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Is there a way to limit the number of rows in a SQL Server 2000 database, such that older rows are deleted when new ones come in?

I have some data that I'd like to keep around for a about thirty days - after that, I don't care whether the data lays around or is deleted - as long as the table doesn't become huge.

Any other suggestions or welcome - I'm decent with programming against a database, but I'm by no means a DBA.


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up vote 5 down vote accepted

Not explicitly, no. However, you can set up a TRIGGER on the INSERT for the database to delete any rows older than thirty days (so you only delete rows as you add more, not just for the sake of it). Or, you can use SQL Server Agent and set up a Stored Procedure to do a

delete from table where insertdate <= dateadd(d, -30, getdate())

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Do you know if the trigger would run synchronously with the insert? In other words, would the trigger potentially cause the insert to take longer? So far, using a trigger sounds like the best bet, but I wonder how deleting x amount of rows will affect the duration of future queries. Thanks for the suggestion. – Charles Jun 26 '09 at 20:30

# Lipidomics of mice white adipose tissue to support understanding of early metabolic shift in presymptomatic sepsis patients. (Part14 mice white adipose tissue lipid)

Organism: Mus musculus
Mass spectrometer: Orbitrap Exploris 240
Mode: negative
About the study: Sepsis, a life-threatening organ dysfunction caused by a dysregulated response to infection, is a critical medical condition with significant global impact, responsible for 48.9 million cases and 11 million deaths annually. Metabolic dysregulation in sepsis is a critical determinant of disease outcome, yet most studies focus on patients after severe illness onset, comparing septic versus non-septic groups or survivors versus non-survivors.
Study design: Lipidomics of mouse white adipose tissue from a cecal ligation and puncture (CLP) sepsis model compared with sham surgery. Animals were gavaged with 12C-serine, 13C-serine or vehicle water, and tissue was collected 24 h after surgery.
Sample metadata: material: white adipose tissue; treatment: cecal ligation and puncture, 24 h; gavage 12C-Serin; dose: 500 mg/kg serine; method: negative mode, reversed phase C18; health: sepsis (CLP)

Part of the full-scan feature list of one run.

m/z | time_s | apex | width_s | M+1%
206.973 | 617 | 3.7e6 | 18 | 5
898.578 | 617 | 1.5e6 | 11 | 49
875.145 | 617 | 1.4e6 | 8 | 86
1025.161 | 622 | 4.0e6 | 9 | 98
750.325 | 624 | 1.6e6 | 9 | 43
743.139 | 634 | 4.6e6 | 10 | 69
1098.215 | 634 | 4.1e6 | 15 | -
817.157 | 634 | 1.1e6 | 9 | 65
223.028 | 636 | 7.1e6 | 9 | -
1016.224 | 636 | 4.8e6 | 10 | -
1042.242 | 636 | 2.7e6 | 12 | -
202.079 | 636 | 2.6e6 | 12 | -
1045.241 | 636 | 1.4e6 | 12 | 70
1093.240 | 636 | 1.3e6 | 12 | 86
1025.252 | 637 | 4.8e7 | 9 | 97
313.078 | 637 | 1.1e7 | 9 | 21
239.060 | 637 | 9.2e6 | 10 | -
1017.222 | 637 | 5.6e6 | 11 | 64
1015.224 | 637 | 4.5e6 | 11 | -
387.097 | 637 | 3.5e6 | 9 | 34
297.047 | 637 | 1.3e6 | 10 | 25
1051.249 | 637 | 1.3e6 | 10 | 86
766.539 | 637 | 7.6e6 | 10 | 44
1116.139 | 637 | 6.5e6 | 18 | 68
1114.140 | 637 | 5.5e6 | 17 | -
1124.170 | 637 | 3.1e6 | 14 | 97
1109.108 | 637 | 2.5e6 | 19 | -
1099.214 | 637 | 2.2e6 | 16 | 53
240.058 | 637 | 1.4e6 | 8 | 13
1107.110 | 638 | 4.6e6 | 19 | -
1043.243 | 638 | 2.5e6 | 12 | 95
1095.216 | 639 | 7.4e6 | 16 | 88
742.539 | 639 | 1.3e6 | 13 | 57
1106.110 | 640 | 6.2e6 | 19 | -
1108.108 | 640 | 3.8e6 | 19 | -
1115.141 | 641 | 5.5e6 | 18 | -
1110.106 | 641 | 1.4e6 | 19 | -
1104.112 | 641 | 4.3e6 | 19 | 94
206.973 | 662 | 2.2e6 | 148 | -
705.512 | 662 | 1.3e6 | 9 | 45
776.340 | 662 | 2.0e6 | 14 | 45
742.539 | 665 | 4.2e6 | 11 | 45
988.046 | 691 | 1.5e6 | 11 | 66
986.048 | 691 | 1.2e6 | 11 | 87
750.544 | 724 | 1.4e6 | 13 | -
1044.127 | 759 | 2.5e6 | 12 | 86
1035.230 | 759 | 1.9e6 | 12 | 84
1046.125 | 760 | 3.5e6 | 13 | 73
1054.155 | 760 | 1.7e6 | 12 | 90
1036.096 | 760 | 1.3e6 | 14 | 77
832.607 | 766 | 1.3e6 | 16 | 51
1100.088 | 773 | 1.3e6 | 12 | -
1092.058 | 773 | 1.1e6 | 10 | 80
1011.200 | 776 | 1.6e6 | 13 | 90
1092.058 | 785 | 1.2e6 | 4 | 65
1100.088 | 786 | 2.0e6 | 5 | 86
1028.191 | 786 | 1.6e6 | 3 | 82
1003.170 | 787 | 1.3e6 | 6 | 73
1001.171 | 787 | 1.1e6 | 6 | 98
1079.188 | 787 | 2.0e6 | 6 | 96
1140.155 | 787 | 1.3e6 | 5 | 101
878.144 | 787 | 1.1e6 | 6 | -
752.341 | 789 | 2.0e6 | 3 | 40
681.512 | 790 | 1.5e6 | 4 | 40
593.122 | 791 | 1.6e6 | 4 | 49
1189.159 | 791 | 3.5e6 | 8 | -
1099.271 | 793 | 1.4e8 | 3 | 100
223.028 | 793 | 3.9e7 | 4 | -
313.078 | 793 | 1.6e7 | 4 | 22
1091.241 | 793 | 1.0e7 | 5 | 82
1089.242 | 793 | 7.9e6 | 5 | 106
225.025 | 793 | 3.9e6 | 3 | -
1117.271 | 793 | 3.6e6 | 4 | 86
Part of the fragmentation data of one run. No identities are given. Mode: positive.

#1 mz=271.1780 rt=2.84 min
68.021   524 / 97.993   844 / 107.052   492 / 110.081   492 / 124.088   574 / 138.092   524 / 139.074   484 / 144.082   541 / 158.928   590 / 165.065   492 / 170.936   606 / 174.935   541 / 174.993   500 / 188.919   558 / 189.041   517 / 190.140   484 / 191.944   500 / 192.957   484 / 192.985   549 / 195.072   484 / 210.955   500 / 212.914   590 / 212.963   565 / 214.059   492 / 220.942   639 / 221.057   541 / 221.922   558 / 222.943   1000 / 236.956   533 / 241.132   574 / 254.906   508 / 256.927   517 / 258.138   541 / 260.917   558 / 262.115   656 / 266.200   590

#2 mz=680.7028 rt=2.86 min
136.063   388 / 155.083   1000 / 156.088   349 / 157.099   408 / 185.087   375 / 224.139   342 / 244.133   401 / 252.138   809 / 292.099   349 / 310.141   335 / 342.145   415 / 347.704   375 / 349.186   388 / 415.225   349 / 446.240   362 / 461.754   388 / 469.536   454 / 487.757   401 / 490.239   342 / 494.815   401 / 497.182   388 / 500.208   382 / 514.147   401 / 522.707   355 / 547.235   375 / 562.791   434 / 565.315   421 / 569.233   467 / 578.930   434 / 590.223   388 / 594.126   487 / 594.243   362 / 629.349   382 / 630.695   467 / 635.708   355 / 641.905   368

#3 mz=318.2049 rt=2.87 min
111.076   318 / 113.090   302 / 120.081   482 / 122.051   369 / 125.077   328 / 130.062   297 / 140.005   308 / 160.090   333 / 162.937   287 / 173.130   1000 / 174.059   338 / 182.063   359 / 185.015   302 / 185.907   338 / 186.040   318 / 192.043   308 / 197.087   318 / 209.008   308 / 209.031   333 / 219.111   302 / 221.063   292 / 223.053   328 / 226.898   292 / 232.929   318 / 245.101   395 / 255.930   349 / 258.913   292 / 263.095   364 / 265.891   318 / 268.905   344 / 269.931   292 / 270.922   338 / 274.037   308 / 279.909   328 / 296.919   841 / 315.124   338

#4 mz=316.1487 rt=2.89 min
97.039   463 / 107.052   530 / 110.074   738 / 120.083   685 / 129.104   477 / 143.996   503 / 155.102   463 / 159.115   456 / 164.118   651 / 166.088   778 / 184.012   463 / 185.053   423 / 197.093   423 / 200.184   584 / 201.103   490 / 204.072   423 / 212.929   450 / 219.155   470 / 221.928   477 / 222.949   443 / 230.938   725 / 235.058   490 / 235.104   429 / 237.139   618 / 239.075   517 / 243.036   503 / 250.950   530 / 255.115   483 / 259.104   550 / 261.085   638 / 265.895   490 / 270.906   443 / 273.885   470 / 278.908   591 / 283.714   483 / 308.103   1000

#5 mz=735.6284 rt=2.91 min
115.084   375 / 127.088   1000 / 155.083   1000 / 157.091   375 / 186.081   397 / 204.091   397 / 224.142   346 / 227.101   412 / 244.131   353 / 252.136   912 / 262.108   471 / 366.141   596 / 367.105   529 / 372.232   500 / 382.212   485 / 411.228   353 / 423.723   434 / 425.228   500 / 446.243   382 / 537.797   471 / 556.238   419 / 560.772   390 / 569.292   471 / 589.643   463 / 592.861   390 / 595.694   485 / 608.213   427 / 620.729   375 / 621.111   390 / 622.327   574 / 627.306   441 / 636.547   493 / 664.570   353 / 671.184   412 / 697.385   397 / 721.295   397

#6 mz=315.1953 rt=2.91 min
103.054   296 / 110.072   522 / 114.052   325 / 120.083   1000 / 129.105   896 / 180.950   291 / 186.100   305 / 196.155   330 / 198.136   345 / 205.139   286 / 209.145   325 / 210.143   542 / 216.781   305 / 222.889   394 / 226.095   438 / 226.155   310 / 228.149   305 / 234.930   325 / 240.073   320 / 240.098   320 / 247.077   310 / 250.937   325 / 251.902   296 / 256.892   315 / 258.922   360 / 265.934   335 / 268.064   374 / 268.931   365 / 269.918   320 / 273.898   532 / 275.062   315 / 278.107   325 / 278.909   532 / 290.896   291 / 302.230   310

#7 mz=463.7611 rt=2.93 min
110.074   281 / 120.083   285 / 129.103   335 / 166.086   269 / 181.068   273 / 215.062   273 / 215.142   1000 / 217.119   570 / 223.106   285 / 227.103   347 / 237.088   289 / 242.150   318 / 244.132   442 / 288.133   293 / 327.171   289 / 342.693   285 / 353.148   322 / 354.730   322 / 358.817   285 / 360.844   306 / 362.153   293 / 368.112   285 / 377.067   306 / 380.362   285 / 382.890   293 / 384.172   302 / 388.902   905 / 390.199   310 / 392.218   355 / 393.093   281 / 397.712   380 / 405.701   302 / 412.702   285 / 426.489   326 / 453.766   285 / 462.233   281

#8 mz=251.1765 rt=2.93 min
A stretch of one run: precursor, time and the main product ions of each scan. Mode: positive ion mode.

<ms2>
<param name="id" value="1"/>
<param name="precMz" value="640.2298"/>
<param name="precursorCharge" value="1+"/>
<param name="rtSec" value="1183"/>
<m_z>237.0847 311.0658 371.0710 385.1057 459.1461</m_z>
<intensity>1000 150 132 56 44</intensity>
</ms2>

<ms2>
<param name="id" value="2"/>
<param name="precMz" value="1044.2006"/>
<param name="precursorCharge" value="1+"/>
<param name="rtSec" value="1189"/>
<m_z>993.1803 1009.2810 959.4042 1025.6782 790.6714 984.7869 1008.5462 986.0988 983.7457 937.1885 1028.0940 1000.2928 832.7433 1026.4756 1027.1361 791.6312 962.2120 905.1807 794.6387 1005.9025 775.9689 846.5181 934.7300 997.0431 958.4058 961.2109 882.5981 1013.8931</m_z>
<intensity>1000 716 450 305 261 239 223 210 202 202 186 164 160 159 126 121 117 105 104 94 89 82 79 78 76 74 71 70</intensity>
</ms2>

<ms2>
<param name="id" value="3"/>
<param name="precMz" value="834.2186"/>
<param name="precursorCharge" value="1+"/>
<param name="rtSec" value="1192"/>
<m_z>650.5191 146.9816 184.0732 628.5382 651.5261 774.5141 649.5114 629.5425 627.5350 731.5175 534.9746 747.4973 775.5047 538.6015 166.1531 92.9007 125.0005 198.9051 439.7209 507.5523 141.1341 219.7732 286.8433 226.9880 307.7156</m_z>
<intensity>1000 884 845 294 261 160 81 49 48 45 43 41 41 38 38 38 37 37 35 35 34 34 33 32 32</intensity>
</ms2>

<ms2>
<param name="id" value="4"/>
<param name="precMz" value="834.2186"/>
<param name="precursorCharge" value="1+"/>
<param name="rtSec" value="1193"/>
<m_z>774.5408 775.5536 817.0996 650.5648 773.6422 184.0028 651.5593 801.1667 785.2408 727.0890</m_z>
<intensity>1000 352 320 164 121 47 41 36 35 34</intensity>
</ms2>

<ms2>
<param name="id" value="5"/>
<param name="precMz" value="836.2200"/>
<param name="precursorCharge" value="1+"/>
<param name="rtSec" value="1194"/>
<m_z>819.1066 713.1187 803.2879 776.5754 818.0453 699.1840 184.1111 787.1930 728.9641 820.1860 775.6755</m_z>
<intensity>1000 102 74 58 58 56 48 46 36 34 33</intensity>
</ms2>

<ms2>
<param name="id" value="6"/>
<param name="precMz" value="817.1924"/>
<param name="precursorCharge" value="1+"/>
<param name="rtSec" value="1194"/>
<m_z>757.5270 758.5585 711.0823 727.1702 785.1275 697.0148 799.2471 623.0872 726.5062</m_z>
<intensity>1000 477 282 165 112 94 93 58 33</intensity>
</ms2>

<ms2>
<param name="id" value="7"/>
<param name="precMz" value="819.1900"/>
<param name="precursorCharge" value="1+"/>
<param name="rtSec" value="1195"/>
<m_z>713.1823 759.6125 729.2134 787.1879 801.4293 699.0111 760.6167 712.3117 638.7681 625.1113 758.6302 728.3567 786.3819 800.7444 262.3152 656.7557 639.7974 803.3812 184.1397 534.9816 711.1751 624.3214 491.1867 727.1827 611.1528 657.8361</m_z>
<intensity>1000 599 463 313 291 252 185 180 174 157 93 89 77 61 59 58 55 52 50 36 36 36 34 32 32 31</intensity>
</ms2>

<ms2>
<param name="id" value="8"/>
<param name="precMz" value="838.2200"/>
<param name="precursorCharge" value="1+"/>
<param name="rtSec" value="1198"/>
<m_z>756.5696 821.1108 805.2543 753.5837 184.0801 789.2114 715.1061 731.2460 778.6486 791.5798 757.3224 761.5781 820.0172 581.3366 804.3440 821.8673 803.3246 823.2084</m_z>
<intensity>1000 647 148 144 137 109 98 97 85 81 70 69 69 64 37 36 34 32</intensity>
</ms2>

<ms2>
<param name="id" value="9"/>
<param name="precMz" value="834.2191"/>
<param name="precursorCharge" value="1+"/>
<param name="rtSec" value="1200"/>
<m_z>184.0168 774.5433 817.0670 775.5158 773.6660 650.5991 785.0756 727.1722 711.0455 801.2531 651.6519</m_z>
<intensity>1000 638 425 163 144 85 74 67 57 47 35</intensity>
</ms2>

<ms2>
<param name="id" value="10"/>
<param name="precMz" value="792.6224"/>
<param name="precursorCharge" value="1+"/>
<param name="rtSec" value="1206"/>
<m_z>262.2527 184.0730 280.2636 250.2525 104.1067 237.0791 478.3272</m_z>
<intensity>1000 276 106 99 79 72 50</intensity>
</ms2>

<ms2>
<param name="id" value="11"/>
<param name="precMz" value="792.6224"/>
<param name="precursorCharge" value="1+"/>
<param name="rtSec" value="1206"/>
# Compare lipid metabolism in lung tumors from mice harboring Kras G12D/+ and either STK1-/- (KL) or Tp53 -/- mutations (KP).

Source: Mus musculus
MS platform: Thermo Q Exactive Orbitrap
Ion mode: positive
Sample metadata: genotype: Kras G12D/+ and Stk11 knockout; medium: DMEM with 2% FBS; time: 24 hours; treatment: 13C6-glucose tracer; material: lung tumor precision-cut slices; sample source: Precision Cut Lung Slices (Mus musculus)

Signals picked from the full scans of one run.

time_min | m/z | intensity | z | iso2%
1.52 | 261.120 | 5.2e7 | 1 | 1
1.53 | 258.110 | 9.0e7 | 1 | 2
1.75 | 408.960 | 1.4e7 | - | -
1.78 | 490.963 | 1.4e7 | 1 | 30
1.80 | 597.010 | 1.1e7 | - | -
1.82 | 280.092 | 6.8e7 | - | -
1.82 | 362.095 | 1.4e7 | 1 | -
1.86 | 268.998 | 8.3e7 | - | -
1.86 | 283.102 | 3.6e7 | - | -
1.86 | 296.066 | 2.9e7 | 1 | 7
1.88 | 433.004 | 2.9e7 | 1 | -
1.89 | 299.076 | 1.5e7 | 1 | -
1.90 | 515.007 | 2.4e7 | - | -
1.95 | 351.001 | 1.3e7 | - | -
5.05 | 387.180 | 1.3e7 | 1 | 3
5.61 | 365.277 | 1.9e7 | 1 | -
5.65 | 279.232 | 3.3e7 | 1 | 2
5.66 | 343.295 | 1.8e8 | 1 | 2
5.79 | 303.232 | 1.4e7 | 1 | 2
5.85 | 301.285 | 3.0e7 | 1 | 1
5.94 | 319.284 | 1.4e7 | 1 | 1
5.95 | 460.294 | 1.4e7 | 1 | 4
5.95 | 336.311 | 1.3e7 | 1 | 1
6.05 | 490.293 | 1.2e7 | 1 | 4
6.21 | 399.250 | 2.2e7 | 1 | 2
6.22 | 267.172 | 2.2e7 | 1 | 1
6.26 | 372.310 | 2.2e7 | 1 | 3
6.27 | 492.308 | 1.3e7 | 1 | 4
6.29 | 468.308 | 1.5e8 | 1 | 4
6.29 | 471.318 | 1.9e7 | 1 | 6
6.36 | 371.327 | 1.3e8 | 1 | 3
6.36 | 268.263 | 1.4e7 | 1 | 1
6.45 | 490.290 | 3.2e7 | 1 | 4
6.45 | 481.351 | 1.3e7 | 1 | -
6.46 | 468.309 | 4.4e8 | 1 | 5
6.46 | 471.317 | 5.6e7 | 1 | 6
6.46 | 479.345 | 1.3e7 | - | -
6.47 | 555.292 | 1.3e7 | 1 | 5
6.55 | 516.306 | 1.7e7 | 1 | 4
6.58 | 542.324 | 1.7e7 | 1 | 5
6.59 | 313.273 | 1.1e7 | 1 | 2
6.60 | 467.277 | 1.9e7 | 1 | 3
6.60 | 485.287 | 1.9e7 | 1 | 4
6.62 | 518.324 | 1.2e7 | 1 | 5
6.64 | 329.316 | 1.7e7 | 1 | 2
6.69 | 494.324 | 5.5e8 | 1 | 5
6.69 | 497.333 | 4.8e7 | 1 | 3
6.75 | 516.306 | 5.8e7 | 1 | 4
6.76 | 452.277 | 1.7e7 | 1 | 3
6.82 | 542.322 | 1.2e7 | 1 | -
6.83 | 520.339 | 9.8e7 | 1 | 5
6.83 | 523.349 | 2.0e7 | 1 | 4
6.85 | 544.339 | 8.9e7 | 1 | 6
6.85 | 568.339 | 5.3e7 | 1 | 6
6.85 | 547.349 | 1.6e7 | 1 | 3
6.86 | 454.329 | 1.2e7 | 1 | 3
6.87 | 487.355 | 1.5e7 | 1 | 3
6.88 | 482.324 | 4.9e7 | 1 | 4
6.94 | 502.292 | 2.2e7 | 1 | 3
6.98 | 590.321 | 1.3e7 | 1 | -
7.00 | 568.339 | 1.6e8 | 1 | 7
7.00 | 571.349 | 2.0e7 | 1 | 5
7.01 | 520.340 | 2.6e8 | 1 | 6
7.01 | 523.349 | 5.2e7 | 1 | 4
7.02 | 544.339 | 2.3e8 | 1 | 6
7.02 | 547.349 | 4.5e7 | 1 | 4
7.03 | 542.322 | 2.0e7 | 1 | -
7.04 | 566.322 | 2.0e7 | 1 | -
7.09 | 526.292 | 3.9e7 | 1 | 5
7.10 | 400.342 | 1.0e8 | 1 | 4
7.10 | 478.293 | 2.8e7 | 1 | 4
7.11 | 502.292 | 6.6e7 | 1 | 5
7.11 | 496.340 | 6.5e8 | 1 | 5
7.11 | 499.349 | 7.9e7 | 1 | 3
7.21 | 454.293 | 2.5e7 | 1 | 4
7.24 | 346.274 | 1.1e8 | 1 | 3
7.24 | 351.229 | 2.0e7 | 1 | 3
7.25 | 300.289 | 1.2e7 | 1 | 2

The answer to that is a big "It depends." The trigger runs once (and only once) per insert, no matter how large the insert (you could do 1 million rows, and the trigger only runs once). Also, the trigger runs after the insert, not during. If you have a nonclustered index on your date field, the delete should happen fairly quickly, regardless of how many rows you have. If you don't have an index on the field, and aren't taking advantage of bulk inserts, then you could hit some performance issues w/ your database. – Eric Jun 26 '09 at 20:39
Thanks - that's a very detailed response. That should work well for my purposes. – Charles Jun 26 '09 at 21:06

The typical way to do this would be to create a stored proc or a chunk of T-SQL code that deletes the old entries, and have this chunk of T-SQL run every night or every week or whatever you need.

There's no system-built-in way to limit the number of rows and have SQL Server toss out the oldest ones automatically.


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Hi marc_s, thanks for the suggestion. That sounds like a good idea. How would you schedule the query? Is that what a "job" is for? Like I said, I'm pretty ignorant of most DB concepts other than simple sql. Thanks again. – Charles Jun 26 '09 at 20:33
@Charles: You can create a job in SQL Server Agent, which you can then schedule. This is what he (and I) were referring to about scheduling the query. – Eric Jun 26 '09 at 21:11
Excellent - I'll look into scheduled jobs. Thanks for the suggestions. – Charles Jun 26 '09 at 22:52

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